I am usually pretty excited to interview a musician. I have never walked out of an interview more excited than I walked in. Until I got to chat with Mikey Carubba of Turkuaz, that is. I went to Catskill Chill festival back in September of this year, and it seemed like every time I looked, it was Mikey behind the drum kit. I saw him play with 6 different bands that weekend. (He actually performed 7 sets total). My intention was to talk with Mikey about that, and boy did I score big! Maybe it was just the right person in the right place, and the right questions at the right time? Little did I know that there are some HUGE things brewing for Mikey in 2017. I love when someone shares a snippet of privileged information with you, tells you “That’s all I can say about that right now,” and then proceeds to tell you all about it because they are so excited that they just can’t keep it under wraps. I walked away absolutely stoked and impatient for what’s to come in 2017. I don’t know who I’m more excited for, Mikey or my ears. The three of us are going to have one AMAZING 2017 . . .
George DiFabio for UMF: The reason I asked to talk to you specifically is that I wanted to talk about the Catskill Chill festival this year. I’m sure I didn’t see every time, but I saw you play 5 or 6 times in different bands that weekend.
Mikey Carubba: Yeah, that was the busiest 24 hours of my entire life . . . and everything prior with learning 128 songs and compartmentalizing and just trying to stay sane. It was the busiest 24 hours of my life, but also, at the end of it, it was the most rewarding. I played a lot of different kinds of music. There wasn’t a ton of different crossover in the musicians I played with which was great. I mean, obviously I have people that I love playing with. Danny Mayer and Taylor Shell I think were the only two musicians that I played with multiple times, so I got to be with a lot of my friends that I don’t get to see very often and play some great music. The last set was Danny Mayer Trio, and that ended at like, 10:30 on Sunday night and literally – we played the last note and I got up off the drums, and turned around and just collapsed on the stage . . . and kind of, insanely laughed for a while. I was happy it was over but then really happy I had done it and pushed myself, also really thankful for the opportunity to do that.
Mikey: I was running on fumes for the last two, but sometimes when you’re in that physical state and you’re in that mindset, you go to a place where . . . you go to this reserve tank that has all this crazy shit in it. And when you start playing from THAT place it can be super wild and really, really cool so the last two sets which were the Led Zeppelin Tribute and the Danny Mayer Trio . . . I don’t remember them at all. I remember most of the other ones, but I don’t remember physically those sets at all. Some people came up to me and were like, “Dude, you were just fucking crazy up there.” I don’t remember.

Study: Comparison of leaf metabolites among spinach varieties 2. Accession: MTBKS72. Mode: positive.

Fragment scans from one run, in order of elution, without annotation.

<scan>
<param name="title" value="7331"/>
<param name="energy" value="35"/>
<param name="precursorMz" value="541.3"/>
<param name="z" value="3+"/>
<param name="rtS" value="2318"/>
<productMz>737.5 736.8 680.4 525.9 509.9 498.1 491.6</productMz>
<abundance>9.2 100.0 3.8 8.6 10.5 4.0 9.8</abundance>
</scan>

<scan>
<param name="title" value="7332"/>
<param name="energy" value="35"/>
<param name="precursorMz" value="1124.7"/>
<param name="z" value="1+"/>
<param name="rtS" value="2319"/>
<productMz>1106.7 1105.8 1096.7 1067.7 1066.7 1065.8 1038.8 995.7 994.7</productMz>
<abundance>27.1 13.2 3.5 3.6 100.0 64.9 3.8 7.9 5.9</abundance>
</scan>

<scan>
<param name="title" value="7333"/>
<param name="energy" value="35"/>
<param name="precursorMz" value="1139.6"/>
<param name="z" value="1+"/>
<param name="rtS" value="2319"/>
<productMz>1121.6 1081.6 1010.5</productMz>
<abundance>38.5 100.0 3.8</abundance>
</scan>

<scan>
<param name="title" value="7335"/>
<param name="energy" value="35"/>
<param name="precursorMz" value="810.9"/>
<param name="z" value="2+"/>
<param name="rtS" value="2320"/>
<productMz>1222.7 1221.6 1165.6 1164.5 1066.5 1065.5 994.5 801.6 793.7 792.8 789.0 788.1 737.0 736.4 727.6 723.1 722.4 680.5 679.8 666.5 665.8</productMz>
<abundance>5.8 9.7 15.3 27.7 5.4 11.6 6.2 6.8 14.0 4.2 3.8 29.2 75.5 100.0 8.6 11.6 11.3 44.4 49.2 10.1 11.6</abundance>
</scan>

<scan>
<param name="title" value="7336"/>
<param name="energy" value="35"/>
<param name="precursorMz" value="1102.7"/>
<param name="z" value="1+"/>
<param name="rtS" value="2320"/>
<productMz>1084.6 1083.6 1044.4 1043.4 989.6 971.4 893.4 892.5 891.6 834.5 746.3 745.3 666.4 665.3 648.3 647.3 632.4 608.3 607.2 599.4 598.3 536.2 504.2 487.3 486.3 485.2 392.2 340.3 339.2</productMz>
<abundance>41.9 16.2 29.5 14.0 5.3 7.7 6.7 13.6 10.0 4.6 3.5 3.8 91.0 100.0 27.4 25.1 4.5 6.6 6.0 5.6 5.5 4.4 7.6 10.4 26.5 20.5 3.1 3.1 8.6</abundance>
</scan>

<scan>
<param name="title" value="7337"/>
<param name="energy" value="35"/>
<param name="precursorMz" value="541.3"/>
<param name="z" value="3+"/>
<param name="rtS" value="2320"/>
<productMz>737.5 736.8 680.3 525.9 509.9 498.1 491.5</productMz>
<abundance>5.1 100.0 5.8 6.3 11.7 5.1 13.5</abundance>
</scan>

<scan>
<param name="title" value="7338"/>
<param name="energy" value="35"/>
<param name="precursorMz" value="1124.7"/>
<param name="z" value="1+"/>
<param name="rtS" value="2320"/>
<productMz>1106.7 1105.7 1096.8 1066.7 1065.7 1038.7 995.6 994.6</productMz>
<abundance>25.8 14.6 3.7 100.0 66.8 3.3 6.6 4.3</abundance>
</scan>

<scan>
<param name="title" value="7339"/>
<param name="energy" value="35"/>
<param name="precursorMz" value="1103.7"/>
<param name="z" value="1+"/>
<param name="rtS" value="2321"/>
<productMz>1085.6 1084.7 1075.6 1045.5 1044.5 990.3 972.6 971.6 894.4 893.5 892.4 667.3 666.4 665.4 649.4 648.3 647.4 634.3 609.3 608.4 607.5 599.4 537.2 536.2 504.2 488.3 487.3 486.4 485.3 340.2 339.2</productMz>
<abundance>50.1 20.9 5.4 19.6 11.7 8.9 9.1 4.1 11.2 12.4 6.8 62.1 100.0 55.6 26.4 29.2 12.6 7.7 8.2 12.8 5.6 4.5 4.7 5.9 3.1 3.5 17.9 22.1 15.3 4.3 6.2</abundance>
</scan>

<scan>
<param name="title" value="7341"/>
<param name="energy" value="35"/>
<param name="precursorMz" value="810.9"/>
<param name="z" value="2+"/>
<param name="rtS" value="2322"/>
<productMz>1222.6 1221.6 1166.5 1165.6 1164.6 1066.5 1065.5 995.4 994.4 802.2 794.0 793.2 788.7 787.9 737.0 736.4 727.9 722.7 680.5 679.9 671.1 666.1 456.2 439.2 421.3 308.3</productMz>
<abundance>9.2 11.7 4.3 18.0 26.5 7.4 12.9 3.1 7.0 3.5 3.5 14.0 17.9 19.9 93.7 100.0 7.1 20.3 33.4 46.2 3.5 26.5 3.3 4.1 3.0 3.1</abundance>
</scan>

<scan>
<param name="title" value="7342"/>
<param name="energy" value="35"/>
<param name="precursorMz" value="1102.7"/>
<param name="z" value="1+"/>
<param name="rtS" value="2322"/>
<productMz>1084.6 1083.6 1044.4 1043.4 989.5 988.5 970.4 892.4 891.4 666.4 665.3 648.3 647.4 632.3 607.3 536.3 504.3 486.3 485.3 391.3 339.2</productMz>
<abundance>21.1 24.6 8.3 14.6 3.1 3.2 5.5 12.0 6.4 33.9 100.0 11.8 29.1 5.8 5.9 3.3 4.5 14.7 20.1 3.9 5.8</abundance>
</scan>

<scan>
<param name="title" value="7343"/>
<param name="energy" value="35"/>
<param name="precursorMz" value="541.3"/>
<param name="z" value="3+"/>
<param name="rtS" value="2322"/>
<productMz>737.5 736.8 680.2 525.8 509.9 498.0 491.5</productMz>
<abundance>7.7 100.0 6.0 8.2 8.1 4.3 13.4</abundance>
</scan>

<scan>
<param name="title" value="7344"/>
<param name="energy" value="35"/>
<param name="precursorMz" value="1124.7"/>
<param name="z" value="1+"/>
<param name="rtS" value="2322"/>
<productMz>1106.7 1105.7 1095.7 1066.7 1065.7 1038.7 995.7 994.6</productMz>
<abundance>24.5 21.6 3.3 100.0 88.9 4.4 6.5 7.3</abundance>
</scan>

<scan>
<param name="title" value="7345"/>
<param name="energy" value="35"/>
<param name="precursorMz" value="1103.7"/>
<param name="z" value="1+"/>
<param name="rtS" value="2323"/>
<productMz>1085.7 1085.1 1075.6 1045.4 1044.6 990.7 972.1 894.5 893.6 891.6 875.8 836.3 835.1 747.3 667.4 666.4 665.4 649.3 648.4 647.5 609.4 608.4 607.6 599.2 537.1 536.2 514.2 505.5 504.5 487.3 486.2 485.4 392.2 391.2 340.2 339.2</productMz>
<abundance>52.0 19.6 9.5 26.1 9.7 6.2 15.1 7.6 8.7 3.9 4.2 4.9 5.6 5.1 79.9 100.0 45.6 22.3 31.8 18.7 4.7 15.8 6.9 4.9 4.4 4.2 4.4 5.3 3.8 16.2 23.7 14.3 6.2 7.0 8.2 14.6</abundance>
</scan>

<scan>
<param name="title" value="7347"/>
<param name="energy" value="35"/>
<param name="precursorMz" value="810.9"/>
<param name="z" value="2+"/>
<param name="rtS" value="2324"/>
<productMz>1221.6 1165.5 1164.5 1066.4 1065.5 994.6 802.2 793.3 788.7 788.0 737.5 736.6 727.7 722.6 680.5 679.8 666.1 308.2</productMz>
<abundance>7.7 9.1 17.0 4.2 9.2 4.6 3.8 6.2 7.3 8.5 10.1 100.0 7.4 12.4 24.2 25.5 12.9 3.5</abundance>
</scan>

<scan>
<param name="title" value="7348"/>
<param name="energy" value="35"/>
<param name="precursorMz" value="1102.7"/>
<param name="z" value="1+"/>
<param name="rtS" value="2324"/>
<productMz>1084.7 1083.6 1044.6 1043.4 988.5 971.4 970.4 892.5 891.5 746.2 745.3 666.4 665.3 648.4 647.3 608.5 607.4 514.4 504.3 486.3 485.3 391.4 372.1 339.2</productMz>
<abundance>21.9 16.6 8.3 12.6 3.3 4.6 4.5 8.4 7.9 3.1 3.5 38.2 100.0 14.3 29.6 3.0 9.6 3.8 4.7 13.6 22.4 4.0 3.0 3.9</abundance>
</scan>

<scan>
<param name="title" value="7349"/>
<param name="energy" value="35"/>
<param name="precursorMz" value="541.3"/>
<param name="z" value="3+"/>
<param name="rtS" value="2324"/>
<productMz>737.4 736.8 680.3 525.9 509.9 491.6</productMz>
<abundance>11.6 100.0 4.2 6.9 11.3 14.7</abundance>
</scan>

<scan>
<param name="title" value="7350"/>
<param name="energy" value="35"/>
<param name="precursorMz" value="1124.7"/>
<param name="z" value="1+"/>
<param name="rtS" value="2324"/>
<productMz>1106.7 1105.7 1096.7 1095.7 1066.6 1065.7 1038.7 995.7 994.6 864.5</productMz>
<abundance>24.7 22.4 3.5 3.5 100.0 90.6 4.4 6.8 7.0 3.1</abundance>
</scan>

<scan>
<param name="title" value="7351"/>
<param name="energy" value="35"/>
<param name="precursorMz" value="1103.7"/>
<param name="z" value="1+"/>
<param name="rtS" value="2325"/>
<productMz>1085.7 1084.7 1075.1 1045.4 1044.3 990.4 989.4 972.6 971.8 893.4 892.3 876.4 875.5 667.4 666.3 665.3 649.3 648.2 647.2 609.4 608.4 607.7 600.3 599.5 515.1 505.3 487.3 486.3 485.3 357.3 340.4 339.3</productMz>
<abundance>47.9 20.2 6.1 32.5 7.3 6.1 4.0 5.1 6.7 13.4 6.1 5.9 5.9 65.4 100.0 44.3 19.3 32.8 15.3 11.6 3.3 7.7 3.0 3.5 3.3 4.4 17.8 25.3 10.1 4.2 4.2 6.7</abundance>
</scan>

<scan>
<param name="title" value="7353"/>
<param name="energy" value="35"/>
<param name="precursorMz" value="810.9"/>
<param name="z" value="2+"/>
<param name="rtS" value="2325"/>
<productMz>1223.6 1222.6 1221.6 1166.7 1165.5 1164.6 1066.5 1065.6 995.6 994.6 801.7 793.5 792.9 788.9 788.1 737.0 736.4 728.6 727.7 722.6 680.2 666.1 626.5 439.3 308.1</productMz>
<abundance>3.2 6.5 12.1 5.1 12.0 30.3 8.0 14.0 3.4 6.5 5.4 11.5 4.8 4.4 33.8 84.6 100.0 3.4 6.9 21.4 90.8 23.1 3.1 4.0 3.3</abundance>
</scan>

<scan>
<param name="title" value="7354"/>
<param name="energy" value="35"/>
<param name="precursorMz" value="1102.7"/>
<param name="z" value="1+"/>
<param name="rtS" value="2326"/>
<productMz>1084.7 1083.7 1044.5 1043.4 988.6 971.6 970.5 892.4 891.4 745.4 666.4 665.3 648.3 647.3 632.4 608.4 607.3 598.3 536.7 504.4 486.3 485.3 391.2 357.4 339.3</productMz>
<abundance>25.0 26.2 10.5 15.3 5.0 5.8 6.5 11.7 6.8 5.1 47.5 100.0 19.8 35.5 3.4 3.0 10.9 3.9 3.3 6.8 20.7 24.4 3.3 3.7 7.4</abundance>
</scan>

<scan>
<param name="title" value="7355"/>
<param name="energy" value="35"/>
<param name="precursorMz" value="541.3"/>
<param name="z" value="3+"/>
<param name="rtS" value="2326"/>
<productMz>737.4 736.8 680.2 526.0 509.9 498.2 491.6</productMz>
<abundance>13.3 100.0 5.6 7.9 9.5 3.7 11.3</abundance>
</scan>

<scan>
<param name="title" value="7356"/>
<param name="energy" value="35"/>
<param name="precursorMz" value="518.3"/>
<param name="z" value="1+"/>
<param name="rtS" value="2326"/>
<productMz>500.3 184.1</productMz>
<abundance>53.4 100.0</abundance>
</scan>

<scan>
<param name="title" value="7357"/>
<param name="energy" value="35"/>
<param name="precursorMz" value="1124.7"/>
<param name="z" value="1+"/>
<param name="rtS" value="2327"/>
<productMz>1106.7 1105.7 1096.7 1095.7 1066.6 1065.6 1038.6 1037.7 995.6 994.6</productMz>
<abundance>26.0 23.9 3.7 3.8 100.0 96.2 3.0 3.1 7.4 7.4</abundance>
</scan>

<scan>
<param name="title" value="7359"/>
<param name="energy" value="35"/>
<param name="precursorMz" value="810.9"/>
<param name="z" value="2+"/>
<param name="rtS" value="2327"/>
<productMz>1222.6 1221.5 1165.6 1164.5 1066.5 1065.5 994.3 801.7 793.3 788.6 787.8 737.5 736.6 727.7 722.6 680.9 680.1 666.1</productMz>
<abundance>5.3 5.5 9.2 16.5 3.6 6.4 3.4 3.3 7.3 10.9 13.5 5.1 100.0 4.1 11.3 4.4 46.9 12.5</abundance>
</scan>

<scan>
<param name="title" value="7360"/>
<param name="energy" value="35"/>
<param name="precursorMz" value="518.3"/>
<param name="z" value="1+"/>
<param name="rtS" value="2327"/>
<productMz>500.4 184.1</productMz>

UMF: I saw the whole Led Zeppelin set and most of the Danny Mayer, and quite frankly, you didn’t look like you were dying for a nap.
Mikey: Yeah, it was funny – that Sunday was John Bonham’s birthday so it was especially a day where I couldn’t really . . . I didn’t have it in me to shit on the altar of John Bonham and I HAD to give it my all and I wanted to. I love Led Zeppelin and that’s kind of where I come from. That’s the closest – if anyone asks me who I think I most emulate or most often try to sound like, I would say John is probably . . . at least top 3 in my book for drummers I take the most from.
UMF: Was Turkuaz the first set you played at Catskill Chill?
Mikey: Yeah, Turkuaz and then Dopakuaz Yacht Rock were my only 2 sets on Saturday.
UMF: I’ve seen many Turkuaz shows and that was one of the best sets I’ve seen!
Mikey: Yeah, we were banging. Everyone was pretty fresh. We’d had a long break. The last show we had played was Lock’n Festival which was August 28th.
UMF: Super hot!
Mikey: It was 106 degrees on stage.
UMF: Mountain Jam as well. I saw you and I recall that the very hottest point of the whole weekend was your set.
Mikey: Yep, I remember the sun was just in the right spot to really cook us all. Sometimes that adds a little fuel to the fire. When it’s really hot, it just sort of makes me feel like . . . like high school football again. You’re bearing all the weight of the pads and the helmet and it’s hot and you still have to hit someone as hard as you can. I sort of treat the drums the same way in that situation.
Mikey: That’s a great tune to just . . . it comes out hot. We don’t do it often, but when we do it’s like jumping right into 3rd gear and hopefully we save those next 2 gears for the rest of the show but that’s the tune that sets the tone like, “We’re fucking here!”
UMF: The Dopakuaz set – from back at the drums, did you get to see any of the mayhem that was going on in the crowd?
Mikey: It was weird. At the top of the set, like right in the beginning, there was like, spider webs going all over the crowd. I had no idea what was going on. That was weird. And then someone on a raft, and then I saw Chuck (Jones) stage dive. That was a really mentally intense set, so I didn’t have a lot of time to look out at the crowd. It was a lot of eye contact with Fro and Eli. That was a very work intensive set. Pretty much all tunes we hadn’t played before and there was a lot to them so it really took a lot of focus. It was a blast doing it but it was definitely one of the more work intensive sets. It went great and it was received well too.